Despite an array of security tools at their disposal, companies are still under cyber attack and, if one looks at the number of known successful attacks on business data and finances, it seems that the criminals are winning. Of course, in South Africa most of these breaches are not publicised because there is no requirement on the part of the company to acknowledge successful intrusions. This may change in the near future, but the reality is that publicising attacks is not the solution.
Some say that the embarrassment factor once a breach is public will force companies to tighten their digital perimeters as a risk mitigation measure. But then, what do they do about the internal threats from employees who see a vulnerability and decide to ‘borrow’ some company money to fund their weekend trip to the casino or support their neighbourhood syndicate? Most people in the know will tell you that the prevalence of internal fraud is far higher than external attacks.
The latest South African Cyber Threat Barometer for 2012/13 estimates that R2,65 billion was lost to cyber crime in the period from January 2011 to August 2012, with just over R660 million that was not recovered. To download the barometer for free, please go to www.securitysa.com/*cyberthreat-za (this is a shortened link that will take you to http://www.wolfpackrisk.com/wp-content/uploads/2012/10/SA%202012%20Cyber%20Threat%20Barometer_Hi_res.pdf).
At the recent CA Symposium in Johannesburg, Hi-Tech Security Solutions spoke to Ed Medcalf, regional commercial manager, CA Technologies, about the latest in application security.
While we all enjoy the technology available today that allows us to access the corporate network and applications from anywhere, using almost any device, the convenience is offset by a reduction in security because the perimeter of the business is now everywhere. If, for example, you log into an application while at the airport and someone watches you type in your password, if that password is your only defence, the watcher can now access whatever you can. Similarly, if you have malware on your mobile device courtesy of a funky app you downloaded, your personal details as well as your access credentials to corporate digital assets are also compromised.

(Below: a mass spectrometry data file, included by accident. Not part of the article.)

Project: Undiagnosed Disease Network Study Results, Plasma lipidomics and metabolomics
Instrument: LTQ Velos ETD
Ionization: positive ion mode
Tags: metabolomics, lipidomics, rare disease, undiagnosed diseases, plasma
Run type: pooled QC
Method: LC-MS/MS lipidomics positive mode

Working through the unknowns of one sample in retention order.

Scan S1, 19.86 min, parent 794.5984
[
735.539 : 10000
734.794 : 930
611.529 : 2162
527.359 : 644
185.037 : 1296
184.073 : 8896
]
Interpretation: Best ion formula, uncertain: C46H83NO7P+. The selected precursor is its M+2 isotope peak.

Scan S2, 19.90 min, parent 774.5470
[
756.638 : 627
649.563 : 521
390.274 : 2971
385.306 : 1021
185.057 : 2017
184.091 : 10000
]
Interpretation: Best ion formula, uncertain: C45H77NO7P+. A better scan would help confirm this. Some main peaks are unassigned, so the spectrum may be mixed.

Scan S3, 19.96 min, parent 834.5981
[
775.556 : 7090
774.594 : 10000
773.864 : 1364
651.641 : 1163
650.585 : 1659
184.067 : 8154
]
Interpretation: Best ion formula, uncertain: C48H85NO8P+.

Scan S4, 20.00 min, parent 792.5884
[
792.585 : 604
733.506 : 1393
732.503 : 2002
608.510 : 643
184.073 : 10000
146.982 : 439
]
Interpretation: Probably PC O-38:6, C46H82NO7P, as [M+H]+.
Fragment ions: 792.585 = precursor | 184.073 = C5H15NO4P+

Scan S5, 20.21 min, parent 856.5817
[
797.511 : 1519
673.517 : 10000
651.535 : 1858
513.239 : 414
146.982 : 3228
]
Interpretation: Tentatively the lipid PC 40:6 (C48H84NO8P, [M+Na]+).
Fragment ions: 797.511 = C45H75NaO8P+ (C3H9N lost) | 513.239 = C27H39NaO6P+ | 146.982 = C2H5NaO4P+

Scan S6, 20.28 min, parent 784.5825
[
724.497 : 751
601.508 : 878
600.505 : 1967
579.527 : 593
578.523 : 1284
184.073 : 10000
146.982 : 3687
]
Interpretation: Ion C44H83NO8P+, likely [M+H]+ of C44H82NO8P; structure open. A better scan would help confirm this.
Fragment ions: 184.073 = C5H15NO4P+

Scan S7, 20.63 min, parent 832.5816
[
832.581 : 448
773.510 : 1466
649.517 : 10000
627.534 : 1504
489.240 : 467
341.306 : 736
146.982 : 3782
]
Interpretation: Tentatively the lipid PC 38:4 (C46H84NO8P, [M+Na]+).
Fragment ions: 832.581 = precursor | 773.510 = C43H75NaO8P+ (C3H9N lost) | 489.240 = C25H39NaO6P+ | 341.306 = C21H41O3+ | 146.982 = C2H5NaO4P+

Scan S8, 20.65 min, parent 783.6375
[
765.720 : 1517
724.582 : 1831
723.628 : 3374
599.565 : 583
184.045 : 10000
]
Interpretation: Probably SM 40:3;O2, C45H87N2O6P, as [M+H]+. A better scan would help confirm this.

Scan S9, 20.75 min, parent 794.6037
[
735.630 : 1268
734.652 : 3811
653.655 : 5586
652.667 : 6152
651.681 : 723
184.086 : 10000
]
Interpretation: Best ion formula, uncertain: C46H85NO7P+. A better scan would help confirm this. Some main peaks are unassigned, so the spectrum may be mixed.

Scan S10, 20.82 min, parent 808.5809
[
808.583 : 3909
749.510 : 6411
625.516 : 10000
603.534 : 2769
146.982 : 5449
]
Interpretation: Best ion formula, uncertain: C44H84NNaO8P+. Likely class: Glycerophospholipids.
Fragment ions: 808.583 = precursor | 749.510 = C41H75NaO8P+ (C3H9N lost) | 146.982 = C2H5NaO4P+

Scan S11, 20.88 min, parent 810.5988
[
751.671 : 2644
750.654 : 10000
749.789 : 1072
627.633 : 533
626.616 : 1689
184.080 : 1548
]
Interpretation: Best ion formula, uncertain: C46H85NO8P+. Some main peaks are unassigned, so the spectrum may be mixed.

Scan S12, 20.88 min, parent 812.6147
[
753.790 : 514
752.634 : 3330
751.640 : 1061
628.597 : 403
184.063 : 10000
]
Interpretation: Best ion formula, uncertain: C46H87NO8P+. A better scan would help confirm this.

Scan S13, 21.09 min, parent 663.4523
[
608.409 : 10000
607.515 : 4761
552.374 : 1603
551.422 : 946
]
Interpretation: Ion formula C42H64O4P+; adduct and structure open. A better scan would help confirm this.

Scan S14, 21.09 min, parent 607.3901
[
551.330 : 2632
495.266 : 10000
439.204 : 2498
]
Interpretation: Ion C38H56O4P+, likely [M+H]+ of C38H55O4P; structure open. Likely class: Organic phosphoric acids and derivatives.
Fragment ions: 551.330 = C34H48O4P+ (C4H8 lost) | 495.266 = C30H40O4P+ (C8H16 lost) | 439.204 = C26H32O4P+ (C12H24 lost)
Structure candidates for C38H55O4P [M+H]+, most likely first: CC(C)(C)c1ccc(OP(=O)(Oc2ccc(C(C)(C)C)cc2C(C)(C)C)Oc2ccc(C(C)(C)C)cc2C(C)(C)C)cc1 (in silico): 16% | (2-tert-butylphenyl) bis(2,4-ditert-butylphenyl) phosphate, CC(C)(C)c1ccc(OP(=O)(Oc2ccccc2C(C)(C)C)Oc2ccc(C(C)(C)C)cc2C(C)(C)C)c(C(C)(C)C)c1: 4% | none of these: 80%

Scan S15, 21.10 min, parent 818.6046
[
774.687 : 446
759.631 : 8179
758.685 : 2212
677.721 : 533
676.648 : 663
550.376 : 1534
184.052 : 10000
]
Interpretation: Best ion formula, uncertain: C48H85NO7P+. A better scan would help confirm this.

Instead of monitoring data streams and stored data for known malware strings, as most antivirus applications do, Medcalf suggests it is time to monitor the context of application access rather than only the data. Add to this the context of the user’s behaviour and the business has a good chance of stopping both internal and external shenanigans.
It is important to remember that a valid user will not need malware to access corporate systems as they are allowed, or even supposed to be there. However, if you know the user’s normal behaviour, such as what applications he uses, what authority he has and where he accesses the system from, you can adjust the security protocols to grant access while remaining secure.
Medcalf gives the example of a CFO accessing sensitive data. If the CFO is authenticated and logs on from his office PC, continues with his normal behaviour at the times he usually does his work, he can be granted access transparently. If however, he logs in at midnight from an unknown device, the system can automatically insist on more security to ensure the access is legitimate, or even deny access because it is too risky.
If you are already monitoring the data going through applications, this added layer of security will not add any latency or slow the user at all. Medcalf adds that CA works with customers to set policies to implement this type of application security, looking at variables that make sense to the company, such as the number of times a user requests access, the value of transactions he normally handles, and whether he crosses boundaries like financial ceilings and so forth.
Naturally, application security based on behaviour is only one tool in the arsenal of protection companies need to take to secure their digital assets and bank accounts from internal and external threats.
The security process starts with authenticating users and making sure they have access to what they need to do their jobs. It also includes taking the time to create workable policies that set behavioural limits, such as how much money an individual can authorise for payment and who needs to verify the final payment etc.
It also means controlling access via mobile devices. If the CEO above accesses the network via his Galaxy Tablet and the company knows this device is his and has the relevant security installed, access is granted. If however, it is an unknown device, access can be denied or limited.
In the good old days, digital security was an application you could install and basically forget. Today it has become a craft that requires cooperation across different disciplines within the company, focused on developing a constantly evolving solution.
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